Sometimes wins aren’t always pretty — a fact the Wisconsin men’s hockey team experienced Saturday.
In a 2-1 decision that led to a series sweep over Alaska-Anchorage (13-16-5, 1-15-4 WCHA), Wisconsin (11-8-5, 8-5-5 WCHA) sneaked by with the win Saturday thanks to two second period goals after a sluggish opening 20 minutes. When all was said and done, the Badgers only managed 19 shots on goal to the Seawolves 22.
“They grinded it out,” head coach Mike Eaves said. “[We had a] poor first period, had to jump in the second and got a couple goals. I really liked the way that the kids solved the riddle in the third period. We didn’t give up a lot in the third period at all.”
“We protected the puck well. There were a couple of ‘Grade A’ scoring chances, but not very many at all and when they pulled their goalie we were very solid. We looked like we knew what we were doing out there. We grinded it out and we solved the riddle on a night that was tough.”
Key to both goals was junior center Jefferson Dahl, who notched the game-winner and tallied an assist on Wisconsin’s first goal.
At the 4:31 mark of the second period Dahl cleaned up a rebound off a Frankie Simonelli rocket from the blue line.
Just three minutes earlier Dahl found junior forward Tyler Barnes across the slot where Barnes netted the back door shot for the 1-0 score.
After a weak first period, the Badgers held a 2-0 lead less than five minutes into the second period.
“On my assist, we wanted to establish pressure down low,” Dahl said. “There was a change and quick up to [Nic Kerdiles] and he made a great play around the defenseman. I caught it and saw Barnes back door and just tried to slide it over to him.”
“On the goal, [Sean Little] made a good pass to Frank and we talked about getting passes through, and Frank put a good one on net and there happened to be a rebound that found my stick.”
Alaska did get one back before the second period expired. Dahl took a penalty for holding the stick with 1:35 left in the period. Thirty-five seconds later, senior forward Jordan Kwas scored Alaska’s eighth power play goal of the season, cutting the Wisconsin lead and making it a 2-1 game.
But despite the rough start, the Badgers pulled out the ugly win — their tenth straight unbeaten conference contest — and moved into a tie for fourth place in the WCHA with North Dakota.
Barnes attributed the conference streak to a renewed confidence between teammates.
“The strides we’ve made over the year are pretty amazing,” Barnes said. “We started out having a rough time and not playing well together. I think that’s the biggest thing we’ve changed is we’ve gotten used to the guys we’re playing with and we have more trust in the guys we’re playing with.”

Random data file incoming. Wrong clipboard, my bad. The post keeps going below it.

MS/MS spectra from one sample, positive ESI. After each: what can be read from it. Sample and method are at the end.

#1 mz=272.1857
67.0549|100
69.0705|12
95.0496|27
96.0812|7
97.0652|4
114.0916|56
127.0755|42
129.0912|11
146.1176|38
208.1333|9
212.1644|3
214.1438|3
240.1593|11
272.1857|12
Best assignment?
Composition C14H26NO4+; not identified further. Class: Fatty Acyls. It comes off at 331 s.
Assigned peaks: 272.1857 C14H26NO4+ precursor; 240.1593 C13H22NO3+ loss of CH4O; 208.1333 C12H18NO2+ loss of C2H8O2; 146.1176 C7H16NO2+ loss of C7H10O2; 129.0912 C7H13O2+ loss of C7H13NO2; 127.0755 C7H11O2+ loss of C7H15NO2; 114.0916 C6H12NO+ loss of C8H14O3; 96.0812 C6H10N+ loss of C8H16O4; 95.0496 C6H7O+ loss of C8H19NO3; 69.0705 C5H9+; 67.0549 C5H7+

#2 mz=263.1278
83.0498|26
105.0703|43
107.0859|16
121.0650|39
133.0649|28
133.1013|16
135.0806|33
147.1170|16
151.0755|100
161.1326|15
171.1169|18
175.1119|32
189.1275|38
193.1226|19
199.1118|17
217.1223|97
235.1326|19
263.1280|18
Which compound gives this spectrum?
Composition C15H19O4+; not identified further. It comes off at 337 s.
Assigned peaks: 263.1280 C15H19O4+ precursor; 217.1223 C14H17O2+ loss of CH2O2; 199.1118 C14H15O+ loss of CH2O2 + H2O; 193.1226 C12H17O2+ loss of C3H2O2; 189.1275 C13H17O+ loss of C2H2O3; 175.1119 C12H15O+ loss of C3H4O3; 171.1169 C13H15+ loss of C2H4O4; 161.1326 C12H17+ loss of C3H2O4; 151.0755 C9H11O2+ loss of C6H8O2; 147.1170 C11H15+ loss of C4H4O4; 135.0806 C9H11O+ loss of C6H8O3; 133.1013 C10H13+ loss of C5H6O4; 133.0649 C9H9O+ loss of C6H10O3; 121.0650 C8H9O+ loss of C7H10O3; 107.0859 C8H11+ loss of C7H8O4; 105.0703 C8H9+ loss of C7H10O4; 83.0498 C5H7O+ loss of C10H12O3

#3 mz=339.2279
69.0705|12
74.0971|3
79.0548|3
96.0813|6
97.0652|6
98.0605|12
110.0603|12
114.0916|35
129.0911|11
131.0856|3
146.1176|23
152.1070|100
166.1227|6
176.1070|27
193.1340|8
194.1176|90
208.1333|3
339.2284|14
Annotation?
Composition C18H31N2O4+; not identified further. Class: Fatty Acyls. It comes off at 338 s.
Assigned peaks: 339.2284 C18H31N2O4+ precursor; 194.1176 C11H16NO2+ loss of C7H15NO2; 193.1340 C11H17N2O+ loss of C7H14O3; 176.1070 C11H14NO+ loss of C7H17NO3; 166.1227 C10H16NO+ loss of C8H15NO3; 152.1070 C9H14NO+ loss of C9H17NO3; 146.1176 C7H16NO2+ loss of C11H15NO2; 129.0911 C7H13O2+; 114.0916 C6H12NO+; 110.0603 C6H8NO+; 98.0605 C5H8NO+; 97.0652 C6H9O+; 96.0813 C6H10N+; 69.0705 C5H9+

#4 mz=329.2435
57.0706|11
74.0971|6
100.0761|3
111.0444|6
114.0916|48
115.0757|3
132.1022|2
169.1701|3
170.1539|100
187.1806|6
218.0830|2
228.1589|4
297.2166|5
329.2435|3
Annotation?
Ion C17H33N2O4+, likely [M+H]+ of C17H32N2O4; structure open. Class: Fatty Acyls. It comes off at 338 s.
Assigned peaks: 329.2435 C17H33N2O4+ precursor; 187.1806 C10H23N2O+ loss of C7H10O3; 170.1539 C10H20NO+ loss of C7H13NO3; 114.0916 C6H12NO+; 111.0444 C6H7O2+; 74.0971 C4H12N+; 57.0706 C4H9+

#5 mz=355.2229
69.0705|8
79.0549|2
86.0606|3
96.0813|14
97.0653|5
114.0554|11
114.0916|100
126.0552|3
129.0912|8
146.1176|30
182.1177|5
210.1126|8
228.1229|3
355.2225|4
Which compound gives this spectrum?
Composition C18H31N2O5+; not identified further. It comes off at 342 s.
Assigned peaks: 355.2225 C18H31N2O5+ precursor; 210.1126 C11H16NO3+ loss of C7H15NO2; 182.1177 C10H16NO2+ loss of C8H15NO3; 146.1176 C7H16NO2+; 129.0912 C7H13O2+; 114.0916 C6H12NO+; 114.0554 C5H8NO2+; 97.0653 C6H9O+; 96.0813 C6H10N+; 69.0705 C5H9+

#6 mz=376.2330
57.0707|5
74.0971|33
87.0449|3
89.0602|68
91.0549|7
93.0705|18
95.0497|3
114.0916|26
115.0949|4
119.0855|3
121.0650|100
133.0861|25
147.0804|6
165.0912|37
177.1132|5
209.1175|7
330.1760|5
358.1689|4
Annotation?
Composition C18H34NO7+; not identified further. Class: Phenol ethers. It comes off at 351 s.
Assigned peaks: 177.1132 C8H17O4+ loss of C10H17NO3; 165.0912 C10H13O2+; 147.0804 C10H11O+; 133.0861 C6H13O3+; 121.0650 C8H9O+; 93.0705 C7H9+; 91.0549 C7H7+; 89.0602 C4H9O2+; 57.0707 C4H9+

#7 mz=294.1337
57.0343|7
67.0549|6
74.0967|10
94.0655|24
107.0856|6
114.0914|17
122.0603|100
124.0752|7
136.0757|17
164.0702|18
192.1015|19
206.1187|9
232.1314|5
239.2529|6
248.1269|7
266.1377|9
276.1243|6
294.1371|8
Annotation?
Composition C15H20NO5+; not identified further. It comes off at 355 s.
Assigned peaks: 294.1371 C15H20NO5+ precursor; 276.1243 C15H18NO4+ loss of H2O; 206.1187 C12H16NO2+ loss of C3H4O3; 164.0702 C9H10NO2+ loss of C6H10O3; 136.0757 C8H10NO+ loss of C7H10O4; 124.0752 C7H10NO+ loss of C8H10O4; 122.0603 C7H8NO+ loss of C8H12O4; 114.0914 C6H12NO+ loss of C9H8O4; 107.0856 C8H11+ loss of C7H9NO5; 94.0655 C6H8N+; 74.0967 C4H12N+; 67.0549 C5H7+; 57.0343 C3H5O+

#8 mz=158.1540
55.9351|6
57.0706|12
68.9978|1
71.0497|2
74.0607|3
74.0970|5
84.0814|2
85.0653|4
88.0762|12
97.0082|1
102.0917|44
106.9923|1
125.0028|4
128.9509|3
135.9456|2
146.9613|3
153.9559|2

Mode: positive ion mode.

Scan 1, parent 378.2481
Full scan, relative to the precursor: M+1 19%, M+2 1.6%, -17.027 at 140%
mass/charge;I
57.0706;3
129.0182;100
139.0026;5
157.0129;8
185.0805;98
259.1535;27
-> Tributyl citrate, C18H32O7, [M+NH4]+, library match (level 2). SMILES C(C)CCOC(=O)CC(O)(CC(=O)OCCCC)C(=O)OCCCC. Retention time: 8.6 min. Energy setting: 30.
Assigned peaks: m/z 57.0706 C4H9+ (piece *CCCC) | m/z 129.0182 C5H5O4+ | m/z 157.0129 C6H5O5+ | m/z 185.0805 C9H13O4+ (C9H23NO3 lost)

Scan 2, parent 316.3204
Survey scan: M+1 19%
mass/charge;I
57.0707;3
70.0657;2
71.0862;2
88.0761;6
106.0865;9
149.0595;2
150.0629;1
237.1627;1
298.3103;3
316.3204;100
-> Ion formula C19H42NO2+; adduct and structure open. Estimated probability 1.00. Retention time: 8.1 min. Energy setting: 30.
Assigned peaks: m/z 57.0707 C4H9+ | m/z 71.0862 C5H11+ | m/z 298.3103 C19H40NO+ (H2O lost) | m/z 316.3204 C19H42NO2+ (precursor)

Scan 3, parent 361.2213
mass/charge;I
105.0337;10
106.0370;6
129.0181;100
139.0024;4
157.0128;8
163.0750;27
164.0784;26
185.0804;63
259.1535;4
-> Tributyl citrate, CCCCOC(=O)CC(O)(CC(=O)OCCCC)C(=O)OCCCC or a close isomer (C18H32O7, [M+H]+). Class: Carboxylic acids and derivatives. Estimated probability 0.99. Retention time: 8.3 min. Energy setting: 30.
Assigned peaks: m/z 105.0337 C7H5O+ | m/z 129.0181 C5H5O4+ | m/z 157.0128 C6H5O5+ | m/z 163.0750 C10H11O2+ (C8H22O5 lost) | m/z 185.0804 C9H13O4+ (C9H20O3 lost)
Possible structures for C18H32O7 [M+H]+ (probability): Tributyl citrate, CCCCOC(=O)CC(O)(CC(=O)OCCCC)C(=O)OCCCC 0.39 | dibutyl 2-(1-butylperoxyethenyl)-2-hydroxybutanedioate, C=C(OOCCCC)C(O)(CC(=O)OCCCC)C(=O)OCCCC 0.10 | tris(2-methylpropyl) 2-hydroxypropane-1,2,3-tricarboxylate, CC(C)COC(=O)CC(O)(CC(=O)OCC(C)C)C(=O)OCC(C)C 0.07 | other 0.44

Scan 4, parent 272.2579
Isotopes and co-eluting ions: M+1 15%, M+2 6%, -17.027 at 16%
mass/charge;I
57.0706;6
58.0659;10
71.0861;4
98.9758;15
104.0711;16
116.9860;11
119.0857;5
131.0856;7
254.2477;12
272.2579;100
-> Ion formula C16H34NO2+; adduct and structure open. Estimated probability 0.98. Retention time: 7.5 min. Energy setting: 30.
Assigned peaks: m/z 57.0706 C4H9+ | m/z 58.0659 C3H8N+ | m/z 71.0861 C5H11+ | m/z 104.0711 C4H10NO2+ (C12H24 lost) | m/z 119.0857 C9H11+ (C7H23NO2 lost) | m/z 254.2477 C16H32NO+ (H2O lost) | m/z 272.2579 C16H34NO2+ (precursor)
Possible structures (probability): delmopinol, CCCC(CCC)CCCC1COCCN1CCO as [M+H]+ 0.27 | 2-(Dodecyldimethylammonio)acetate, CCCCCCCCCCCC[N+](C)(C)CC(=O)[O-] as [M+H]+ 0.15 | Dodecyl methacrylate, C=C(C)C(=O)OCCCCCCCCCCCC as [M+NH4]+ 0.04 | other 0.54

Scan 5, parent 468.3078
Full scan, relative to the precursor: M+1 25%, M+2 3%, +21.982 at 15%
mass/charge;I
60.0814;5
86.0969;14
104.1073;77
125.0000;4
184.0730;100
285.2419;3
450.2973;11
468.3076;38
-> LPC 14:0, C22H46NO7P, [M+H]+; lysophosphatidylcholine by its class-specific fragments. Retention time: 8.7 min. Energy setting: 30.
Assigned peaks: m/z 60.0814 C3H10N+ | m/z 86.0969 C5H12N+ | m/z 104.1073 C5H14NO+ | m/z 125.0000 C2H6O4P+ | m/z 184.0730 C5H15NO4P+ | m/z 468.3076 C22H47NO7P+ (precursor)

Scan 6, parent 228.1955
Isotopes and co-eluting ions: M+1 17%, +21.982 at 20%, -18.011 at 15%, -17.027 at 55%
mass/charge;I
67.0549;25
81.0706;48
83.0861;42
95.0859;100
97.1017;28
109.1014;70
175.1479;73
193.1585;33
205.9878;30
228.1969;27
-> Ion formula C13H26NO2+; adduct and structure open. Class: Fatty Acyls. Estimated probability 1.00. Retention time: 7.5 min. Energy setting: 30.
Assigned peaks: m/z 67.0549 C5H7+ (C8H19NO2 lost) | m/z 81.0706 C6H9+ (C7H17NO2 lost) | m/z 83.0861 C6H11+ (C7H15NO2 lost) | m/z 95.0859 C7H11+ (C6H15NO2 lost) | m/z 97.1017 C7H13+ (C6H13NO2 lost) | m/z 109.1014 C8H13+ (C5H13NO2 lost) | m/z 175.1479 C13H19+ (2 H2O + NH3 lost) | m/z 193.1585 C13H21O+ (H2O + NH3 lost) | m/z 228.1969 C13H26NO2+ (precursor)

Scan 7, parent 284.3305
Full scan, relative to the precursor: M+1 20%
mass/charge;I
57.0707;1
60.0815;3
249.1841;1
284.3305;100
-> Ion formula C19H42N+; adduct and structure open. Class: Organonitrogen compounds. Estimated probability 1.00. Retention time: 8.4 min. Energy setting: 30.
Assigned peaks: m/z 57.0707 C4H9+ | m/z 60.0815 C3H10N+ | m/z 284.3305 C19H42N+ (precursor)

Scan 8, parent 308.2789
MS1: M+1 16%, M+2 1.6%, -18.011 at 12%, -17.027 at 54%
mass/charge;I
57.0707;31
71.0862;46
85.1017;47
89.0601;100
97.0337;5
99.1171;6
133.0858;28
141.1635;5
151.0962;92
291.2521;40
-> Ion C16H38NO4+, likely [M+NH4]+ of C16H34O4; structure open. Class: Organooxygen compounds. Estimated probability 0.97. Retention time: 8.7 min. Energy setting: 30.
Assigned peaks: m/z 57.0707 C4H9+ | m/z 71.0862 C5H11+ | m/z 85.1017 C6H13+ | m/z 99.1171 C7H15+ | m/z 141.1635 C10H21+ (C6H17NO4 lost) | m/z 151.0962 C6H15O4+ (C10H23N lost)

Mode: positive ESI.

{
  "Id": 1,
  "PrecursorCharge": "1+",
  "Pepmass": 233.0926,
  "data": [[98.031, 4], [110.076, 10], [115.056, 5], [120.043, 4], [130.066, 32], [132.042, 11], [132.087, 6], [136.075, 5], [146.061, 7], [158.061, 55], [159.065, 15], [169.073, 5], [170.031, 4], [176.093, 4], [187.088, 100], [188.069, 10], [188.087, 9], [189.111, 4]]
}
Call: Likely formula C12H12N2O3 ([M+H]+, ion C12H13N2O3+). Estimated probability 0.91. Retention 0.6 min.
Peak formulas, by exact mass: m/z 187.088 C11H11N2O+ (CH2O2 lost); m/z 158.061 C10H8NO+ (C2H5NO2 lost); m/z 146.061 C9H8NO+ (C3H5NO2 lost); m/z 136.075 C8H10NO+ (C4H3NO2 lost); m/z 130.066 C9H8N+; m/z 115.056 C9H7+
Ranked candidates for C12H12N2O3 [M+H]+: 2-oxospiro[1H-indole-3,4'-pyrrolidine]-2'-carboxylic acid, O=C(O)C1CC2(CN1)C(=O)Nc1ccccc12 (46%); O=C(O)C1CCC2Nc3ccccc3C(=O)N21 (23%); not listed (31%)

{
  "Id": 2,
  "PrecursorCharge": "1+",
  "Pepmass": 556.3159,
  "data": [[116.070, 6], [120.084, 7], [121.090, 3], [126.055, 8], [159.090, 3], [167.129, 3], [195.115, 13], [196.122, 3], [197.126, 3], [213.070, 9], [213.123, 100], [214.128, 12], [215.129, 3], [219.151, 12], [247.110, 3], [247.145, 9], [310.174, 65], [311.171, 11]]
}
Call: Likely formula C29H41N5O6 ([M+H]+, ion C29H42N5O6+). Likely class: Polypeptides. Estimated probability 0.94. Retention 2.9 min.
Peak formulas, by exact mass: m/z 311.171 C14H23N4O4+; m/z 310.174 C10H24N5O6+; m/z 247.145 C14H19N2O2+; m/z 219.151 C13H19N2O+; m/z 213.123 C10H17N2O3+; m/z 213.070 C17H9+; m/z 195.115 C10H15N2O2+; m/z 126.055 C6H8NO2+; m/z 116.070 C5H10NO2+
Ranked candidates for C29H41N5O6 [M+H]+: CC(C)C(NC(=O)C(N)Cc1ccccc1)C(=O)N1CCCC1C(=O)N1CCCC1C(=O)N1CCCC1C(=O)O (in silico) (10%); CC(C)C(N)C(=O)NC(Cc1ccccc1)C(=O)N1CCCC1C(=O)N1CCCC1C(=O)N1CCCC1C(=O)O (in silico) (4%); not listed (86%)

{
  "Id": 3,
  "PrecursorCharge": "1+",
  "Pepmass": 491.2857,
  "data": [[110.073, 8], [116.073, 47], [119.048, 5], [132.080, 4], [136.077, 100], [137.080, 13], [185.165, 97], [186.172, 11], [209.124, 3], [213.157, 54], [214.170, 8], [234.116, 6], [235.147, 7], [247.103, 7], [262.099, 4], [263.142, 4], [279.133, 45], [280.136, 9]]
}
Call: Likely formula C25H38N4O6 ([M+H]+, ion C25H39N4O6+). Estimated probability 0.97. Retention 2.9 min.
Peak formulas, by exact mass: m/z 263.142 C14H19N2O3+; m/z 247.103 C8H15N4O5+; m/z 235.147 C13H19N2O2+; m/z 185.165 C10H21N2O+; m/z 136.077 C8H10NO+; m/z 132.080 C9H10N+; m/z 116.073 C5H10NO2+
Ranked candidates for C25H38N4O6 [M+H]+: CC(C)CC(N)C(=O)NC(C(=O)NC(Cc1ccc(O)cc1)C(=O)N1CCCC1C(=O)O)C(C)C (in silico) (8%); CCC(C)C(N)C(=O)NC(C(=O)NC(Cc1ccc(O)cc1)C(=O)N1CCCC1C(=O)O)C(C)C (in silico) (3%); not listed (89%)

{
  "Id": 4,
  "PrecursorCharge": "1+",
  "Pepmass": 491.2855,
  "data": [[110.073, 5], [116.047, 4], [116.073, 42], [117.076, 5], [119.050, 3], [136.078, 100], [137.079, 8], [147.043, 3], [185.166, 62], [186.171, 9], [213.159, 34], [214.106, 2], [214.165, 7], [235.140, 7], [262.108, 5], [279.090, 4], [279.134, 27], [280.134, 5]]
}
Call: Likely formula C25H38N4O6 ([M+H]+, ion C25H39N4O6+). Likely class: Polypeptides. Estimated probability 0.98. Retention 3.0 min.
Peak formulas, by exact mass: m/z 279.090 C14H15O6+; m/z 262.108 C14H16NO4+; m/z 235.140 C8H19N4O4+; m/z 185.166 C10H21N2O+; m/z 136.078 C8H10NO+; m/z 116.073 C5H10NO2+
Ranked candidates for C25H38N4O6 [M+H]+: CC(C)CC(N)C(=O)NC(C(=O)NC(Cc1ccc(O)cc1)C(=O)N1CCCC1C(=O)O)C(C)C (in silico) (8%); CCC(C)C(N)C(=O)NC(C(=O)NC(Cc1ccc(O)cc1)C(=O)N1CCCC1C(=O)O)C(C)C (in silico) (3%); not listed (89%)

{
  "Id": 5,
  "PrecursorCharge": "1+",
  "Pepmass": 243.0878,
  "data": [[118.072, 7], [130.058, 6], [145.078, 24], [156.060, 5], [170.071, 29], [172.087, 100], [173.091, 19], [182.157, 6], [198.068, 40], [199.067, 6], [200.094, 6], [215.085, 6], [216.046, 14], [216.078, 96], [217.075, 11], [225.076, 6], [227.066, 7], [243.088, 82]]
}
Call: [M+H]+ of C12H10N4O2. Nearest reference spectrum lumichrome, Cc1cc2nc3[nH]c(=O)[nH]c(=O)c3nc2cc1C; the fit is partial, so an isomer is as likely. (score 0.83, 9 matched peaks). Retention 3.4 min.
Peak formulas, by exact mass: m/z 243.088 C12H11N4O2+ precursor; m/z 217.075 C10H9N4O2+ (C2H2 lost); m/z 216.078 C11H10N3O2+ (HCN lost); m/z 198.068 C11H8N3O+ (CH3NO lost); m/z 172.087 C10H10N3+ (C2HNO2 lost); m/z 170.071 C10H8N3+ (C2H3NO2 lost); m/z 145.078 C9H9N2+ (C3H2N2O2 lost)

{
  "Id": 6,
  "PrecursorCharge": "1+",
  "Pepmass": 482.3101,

Hot-shooting Badgers burn by Seawolves Friday night, 5-2
Friday night was a starkly different affair to Saturday’s 2-1 victory. Wisconsin came out hot and outshot Alaska 37-14 en route to a 5-2 decision.
With slightly shaken lines and minor changes on the power play, four different Badgers scored Friday with two power play goals from junior forward Michael Mersch — Wisconsin’s first man advantage goal in seven games.
Mersch’s first power play goal of the night came at the 9:04 mark of the second period. The Badgers already held a 2-1 lead after freshman forward Nic Kerdiles and Barnes each found the back of the net in the first period. Working with a new look on the power play, Mersch cleaned up a rebound on a Mark Zengerle shot to convert on Wisconsin’s second power play opportunity of the night.
The Badgers got one more chance on the man advantage in the third period and again Mersch came through, wristing in a shot from the face off dot — giving Wisconsin a 66 percent success rate on the power play Friday.
“It was definitely really big for us,” Mersch said. “We kind of just let things happen. We had some set plays, but we just kind of roamed around a bit more and things just clicked for us. It was really nice.”
Alaska-Anchorage scored a pair of goals — 6:59 into the first and 9:43 into the third — on two minor Wisconsin breakdowns. The first period goal, netted by Seawolves freshman forward Blake Tatchell, sputtered across the goal line after sophomore goaltender Joel Rumpel couldn’t get a clean stop on it. Sophomore forward Scott Allen scored the Seawolves’ second goal after Rumpel got tangled up with a fellow Badger and was stuck lying on the ground, essentially leaving the net wide open.
Regardless of the breakdowns, Eaves was happy with his team’s overall effort, but knows they need to perform in the same manner consistently.
“In terms of where we’re at, I like the change in their game,” Eaves said. “It helps us go in the direction that we need to and it helps us have the type of production we need to have if we’re going to continue to play later in the year. It’s the start of a good thing, but we need to keep it going.”